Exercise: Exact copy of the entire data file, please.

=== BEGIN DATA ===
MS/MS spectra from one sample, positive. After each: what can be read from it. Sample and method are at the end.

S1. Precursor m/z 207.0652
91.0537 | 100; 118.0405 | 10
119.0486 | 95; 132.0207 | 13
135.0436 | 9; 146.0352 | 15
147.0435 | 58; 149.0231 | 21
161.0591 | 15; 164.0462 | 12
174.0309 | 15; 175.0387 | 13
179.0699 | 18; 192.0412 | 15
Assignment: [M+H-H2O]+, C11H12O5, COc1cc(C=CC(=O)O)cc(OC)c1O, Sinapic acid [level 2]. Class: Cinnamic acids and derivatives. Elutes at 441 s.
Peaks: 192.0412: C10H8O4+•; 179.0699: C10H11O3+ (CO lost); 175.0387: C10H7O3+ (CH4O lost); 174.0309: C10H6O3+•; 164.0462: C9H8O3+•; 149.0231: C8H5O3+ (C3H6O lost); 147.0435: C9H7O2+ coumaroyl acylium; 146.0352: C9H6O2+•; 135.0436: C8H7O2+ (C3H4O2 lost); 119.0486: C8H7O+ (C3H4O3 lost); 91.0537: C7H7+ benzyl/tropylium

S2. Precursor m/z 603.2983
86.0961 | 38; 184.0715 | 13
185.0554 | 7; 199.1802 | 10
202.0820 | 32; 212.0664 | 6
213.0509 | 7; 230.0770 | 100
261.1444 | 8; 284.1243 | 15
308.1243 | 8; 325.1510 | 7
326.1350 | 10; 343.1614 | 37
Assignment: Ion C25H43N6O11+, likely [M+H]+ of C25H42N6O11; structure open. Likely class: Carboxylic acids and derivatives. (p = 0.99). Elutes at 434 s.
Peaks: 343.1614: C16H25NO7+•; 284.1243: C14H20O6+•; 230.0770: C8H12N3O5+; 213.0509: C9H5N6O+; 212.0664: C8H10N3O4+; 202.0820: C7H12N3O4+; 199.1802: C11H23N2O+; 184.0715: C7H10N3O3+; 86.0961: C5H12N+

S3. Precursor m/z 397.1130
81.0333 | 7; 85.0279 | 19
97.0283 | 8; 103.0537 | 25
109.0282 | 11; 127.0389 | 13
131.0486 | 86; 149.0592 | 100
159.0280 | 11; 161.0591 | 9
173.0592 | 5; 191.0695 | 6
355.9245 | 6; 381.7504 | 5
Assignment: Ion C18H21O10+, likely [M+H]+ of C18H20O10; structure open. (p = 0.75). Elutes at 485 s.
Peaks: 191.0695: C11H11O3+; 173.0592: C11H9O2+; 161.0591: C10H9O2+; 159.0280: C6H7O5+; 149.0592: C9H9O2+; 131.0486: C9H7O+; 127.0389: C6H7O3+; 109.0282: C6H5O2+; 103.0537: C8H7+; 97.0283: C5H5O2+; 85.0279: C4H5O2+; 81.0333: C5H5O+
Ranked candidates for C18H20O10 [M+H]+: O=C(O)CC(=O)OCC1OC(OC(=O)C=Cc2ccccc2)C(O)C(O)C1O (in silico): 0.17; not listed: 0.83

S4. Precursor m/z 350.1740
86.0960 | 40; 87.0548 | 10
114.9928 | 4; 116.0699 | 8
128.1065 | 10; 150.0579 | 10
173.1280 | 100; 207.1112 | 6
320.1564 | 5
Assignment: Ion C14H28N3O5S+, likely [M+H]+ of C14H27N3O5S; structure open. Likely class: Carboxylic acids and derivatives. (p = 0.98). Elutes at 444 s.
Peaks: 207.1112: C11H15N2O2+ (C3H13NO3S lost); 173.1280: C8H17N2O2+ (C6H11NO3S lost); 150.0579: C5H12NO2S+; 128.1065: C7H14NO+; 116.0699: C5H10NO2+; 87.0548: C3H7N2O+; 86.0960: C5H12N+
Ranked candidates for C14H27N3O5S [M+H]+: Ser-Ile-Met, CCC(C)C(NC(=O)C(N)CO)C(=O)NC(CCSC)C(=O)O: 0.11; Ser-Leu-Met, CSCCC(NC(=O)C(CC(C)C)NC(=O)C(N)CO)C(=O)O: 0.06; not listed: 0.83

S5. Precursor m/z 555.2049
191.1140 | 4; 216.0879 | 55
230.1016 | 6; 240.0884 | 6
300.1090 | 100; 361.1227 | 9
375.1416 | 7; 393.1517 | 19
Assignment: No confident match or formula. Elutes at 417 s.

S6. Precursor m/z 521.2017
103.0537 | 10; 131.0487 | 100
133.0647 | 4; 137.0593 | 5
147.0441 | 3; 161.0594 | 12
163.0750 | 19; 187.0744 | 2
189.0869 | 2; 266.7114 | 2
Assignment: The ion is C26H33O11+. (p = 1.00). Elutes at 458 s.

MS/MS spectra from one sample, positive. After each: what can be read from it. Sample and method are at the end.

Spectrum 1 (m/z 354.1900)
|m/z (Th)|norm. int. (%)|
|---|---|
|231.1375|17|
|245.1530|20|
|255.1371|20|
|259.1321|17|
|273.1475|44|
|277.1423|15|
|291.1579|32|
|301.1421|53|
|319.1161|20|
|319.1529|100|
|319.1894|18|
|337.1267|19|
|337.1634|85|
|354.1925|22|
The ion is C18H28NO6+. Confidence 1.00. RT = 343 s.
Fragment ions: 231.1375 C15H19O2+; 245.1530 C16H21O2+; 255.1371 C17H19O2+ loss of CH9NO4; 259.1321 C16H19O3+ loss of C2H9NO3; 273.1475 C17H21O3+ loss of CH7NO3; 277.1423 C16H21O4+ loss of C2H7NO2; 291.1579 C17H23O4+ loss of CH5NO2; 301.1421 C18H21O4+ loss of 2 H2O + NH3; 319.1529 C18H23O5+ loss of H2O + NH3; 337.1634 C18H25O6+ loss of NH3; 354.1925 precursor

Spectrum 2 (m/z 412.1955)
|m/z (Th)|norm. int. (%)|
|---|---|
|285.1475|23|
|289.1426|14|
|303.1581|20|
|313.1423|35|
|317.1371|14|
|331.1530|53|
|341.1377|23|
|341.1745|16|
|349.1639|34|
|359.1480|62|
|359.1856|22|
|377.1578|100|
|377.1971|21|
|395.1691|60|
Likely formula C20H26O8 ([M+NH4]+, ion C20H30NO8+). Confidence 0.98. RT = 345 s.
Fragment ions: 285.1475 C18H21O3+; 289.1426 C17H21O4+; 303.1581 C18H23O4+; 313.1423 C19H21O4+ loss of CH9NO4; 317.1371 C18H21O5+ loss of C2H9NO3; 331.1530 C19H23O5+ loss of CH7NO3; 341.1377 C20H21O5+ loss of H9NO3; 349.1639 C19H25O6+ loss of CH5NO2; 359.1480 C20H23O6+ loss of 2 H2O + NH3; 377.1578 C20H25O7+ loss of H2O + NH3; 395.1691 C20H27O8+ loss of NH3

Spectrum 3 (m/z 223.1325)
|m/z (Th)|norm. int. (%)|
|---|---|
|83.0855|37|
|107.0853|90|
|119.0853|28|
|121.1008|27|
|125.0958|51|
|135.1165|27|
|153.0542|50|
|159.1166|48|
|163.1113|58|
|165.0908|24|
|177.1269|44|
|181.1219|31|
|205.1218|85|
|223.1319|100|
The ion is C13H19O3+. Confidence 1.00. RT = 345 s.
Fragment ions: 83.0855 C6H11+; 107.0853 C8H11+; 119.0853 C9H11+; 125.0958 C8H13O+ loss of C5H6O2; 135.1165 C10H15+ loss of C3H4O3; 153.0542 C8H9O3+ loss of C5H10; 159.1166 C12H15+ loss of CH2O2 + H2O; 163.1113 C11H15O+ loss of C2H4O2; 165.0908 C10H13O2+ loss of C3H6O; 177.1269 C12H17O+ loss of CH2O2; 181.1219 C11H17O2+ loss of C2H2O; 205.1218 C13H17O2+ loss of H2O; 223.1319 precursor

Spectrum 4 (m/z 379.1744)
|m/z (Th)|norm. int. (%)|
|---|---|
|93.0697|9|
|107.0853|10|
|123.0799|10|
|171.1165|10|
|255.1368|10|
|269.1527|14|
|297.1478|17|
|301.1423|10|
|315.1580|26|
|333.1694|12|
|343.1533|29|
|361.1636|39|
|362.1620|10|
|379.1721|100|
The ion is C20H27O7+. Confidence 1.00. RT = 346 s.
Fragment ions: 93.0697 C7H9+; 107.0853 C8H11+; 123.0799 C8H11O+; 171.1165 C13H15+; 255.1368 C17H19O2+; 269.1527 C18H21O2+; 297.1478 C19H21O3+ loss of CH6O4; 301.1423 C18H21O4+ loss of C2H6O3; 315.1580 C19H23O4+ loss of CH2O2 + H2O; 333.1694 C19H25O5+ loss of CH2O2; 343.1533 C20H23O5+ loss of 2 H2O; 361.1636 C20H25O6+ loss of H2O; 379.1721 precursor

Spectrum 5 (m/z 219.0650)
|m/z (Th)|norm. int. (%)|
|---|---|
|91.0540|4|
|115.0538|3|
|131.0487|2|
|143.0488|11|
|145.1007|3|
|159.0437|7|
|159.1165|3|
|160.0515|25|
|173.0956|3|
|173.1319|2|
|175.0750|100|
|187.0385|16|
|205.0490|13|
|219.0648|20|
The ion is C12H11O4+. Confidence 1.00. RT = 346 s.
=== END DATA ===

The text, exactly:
MS/MS spectra from one sample, positive. After each: what can be read from it. Sample and method are at the end.

S1. Precursor m/z 207.0652
91.0537 | 100; 118.0405 | 10
119.0486 | 95; 132.0207 | 13
135.0436 | 9; 146.0352 | 15
147.0435 | 58; 149.0231 | 21
161.0591 | 15; 164.0462 | 12
174.0309 | 15; 175.0387 | 13
179.0699 | 18; 192.0412 | 15
Assignment: [M+H-H2O]+, C11H12O5, COc1cc(C=CC(=O)O)cc(OC)c1O, Sinapic acid [level 2]. Class: Cinnamic acids and derivatives. Elutes at 441 s.
Peaks: 192.0412: C10H8O4+•; 179.0699: C10H11O3+ (CO lost); 175.0387: C10H7O3+ (CH4O lost); 174.0309: C10H6O3+•; 164.0462: C9H8O3+•; 149.0231: C8H5O3+ (C3H6O lost); 147.0435: C9H7O2+ coumaroyl acylium; 146.0352: C9H6O2+•; 135.0436: C8H7O2+ (C3H4O2 lost); 119.0486: C8H7O+ (C3H4O3 lost); 91.0537: C7H7+ benzyl/tropylium

S2. Precursor m/z 603.2983
86.0961 | 38; 184.0715 | 13
185.0554 | 7; 199.1802 | 10
202.0820 | 32; 212.0664 | 6
213.0509 | 7; 230.0770 | 100
261.1444 | 8; 284.1243 | 15
308.1243 | 8; 325.1510 | 7
326.1350 | 10; 343.1614 | 37
Assignment: Ion C25H43N6O11+, likely [M+H]+ of C25H42N6O11; structure open. Likely class: Carboxylic acids and derivatives. (p = 0.99). Elutes at 434 s.
Peaks: 343.1614: C16H25NO7+•; 284.1243: C14H20O6+•; 230.0770: C8H12N3O5+; 213.0509: C9H5N6O+; 212.0664: C8H10N3O4+; 202.0820: C7H12N3O4+; 199.1802: C11H23N2O+; 184.0715: C7H10N3O3+; 86.0961: C5H12N+

S3. Precursor m/z 397.1130
81.0333 | 7; 85.0279 | 19
97.0283 | 8; 103.0537 | 25
109.0282 | 11; 127.0389 | 13
131.0486 | 86; 149.0592 | 100
159.0280 | 11; 161.0591 | 9
173.0592 | 5; 191.0695 | 6
355.9245 | 6; 381.7504 | 5
Assignment: Ion C18H21O10+, likely [M+H]+ of C18H20O10; structure open. (p = 0.75). Elutes at 485 s.
Peaks: 191.0695: C11H11O3+; 173.0592: C11H9O2+; 161.0591: C10H9O2+; 159.0280: C6H7O5+; 149.0592: C9H9O2+; 131.0486: C9H7O+; 127.0389: C6H7O3+; 109.0282: C6H5O2+; 103.0537: C8H7+; 97.0283: C5H5O2+; 85.0279: C4H5O2+; 81.0333: C5H5O+
Ranked candidates for C18H20O10 [M+H]+: O=C(O)CC(=O)OCC1OC(OC(=O)C=Cc2ccccc2)C(O)C(O)C1O (in silico): 0.17; not listed: 0.83

S4. Precursor m/z 350.1740
86.0960 | 40; 87.0548 | 10
114.9928 | 4; 116.0699 | 8
128.1065 | 10; 150.0579 | 10
173.1280 | 100; 207.1112 | 6
320.1564 | 5
Assignment: Ion C14H28N3O5S+, likely [M+H]+ of C14H27N3O5S; structure open. Likely class: Carboxylic acids and derivatives. (p = 0.98). Elutes at 444 s.
Peaks: 207.1112: C11H15N2O2+ (C3H13NO3S lost); 173.1280: C8H17N2O2+ (C6H11NO3S lost); 150.0579: C5H12NO2S+; 128.1065: C7H14NO+; 116.0699: C5H10NO2+; 87.0548: C3H7N2O+; 86.0960: C5H12N+
Ranked candidates for C14H27N3O5S [M+H]+: Ser-Ile-Met, CCC(C)C(NC(=O)C(N)CO)C(=O)NC(CCSC)C(=O)O: 0.11; Ser-Leu-Met, CSCCC(NC(=O)C(CC(C)C)NC(=O)C(N)CO)C(=O)O: 0.06; not listed: 0.83

S5. Precursor m/z 555.2049
191.1140 | 4; 216.0879 | 55
230.1016 | 6; 240.0884 | 6
300.1090 | 100; 361.1227 | 9
375.1416 | 7; 393.1517 | 19
Assignment: No confident match or formula. Elutes at 417 s.

S6. Precursor m/z 521.2017
103.0537 | 10; 131.0487 | 100
133.0647 | 4; 137.0593 | 5
147.0441 | 3; 161.0594 | 12
163.0750 | 19; 187.0744 | 2
189.0869 | 2; 266.7114 | 2
Assignment: The ion is C26H33O11+. (p = 1.00). Elutes at 458 s.

MS/MS spectra from one sample, positive. After each: what can be read from it. Sample and method are at the end.

Spectrum 1 (m/z 354.1900)
|m/z (Th)|norm. int. (%)|
|---|---|
|231.1375|17|
|245.1530|20|
|255.1371|20|
|259.1321|17|
|273.1475|44|
|277.1423|15|
|291.1579|32|
|301.1421|53|
|319.1161|20|
|319.1529|100|
|319.1894|18|
|337.1267|19|
|337.1634|85|
|354.1925|22|
The ion is C18H28NO6+. Confidence 1.00. RT = 343 s.
Fragment ions: 231.1375 C15H19O2+; 245.1530 C16H21O2+; 255.1371 C17H19O2+ loss of CH9NO4; 259.1321 C16H19O3+ loss of C2H9NO3; 273.1475 C17H21O3+ loss of CH7NO3; 277.1423 C16H21O4+ loss of C2H7NO2; 291.1579 C17H23O4+ loss of CH5NO2; 301.1421 C18H21O4+ loss of 2 H2O + NH3; 319.1529 C18H23O5+ loss of H2O + NH3; 337.1634 C18H25O6+ loss of NH3; 354.1925 precursor

Spectrum 2 (m/z 412.1955)
|m/z (Th)|norm. int. (%)|
|---|---|
|285.1475|23|
|289.1426|14|
|303.1581|20|
|313.1423|35|
|317.1371|14|
|331.1530|53|
|341.1377|23|
|341.1745|16|
|349.1639|34|
|359.1480|62|
|359.1856|22|
|377.1578|100|
|377.1971|21|
|395.1691|60|
Likely formula C20H26O8 ([M+NH4]+, ion C20H30NO8+). Confidence 0.98. RT = 345 s.
Fragment ions: 285.1475 C18H21O3+; 289.1426 C17H21O4+; 303.1581 C18H23O4+; 313.1423 C19H21O4+ loss of CH9NO4; 317.1371 C18H21O5+ loss of C2H9NO3; 331.1530 C19H23O5+ loss of CH7NO3; 341.1377 C20H21O5+ loss of H9NO3; 349.1639 C19H25O6+ loss of CH5NO2; 359.1480 C20H23O6+ loss of 2 H2O + NH3; 377.1578 C20H25O7+ loss of H2O + NH3; 395.1691 C20H27O8+ loss of NH3

Spectrum 3 (m/z 223.1325)
|m/z (Th)|norm. int. (%)|
|---|---|
|83.0855|37|
|107.0853|90|
|119.0853|28|
|121.1008|27|
|125.0958|51|
|135.1165|27|
|153.0542|50|
|159.1166|48|
|163.1113|58|
|165.0908|24|
|177.1269|44|
|181.1219|31|
|205.1218|85|
|223.1319|100|
The ion is C13H19O3+. Confidence 1.00. RT = 345 s.
Fragment ions: 83.0855 C6H11+; 107.0853 C8H11+; 119.0853 C9H11+; 125.0958 C8H13O+ loss of C5H6O2; 135.1165 C10H15+ loss of C3H4O3; 153.0542 C8H9O3+ loss of C5H10; 159.1166 C12H15+ loss of CH2O2 + H2O; 163.1113 C11H15O+ loss of C2H4O2; 165.0908 C10H13O2+ loss of C3H6O; 177.1269 C12H17O+ loss of CH2O2; 181.1219 C11H17O2+ loss of C2H2O; 205.1218 C13H17O2+ loss of H2O; 223.1319 precursor

Spectrum 4 (m/z 379.1744)
|m/z (Th)|norm. int. (%)|
|---|---|
|93.0697|9|
|107.0853|10|
|123.0799|10|
|171.1165|10|
|255.1368|10|
|269.1527|14|
|297.1478|17|
|301.1423|10|
|315.1580|26|
|333.1694|12|
|343.1533|29|
|361.1636|39|
|362.1620|10|
|379.1721|100|
The ion is C20H27O7+. Confidence 1.00. RT = 346 s.
Fragment ions: 93.0697 C7H9+; 107.0853 C8H11+; 123.0799 C8H11O+; 171.1165 C13H15+; 255.1368 C17H19O2+; 269.1527 C18H21O2+; 297.1478 C19H21O3+ loss of CH6O4; 301.1423 C18H21O4+ loss of C2H6O3; 315.1580 C19H23O4+ loss of CH2O2 + H2O; 333.1694 C19H25O5+ loss of CH2O2; 343.1533 C20H23O5+ loss of 2 H2O; 361.1636 C20H25O6+ loss of H2O; 379.1721 precursor

Spectrum 5 (m/z 219.0650)
|m/z (Th)|norm. int. (%)|
|---|---|
|91.0540|4|
|115.0538|3|
|131.0487|2|
|143.0488|11|
|145.1007|3|
|159.0437|7|
|159.1165|3|
|160.0515|25|
|173.0956|3|
|173.1319|2|
|175.0750|100|
|187.0385|16|
|205.0490|13|
|219.0648|20|
The ion is C12H11O4+. Confidence 1.00. RT = 346 s.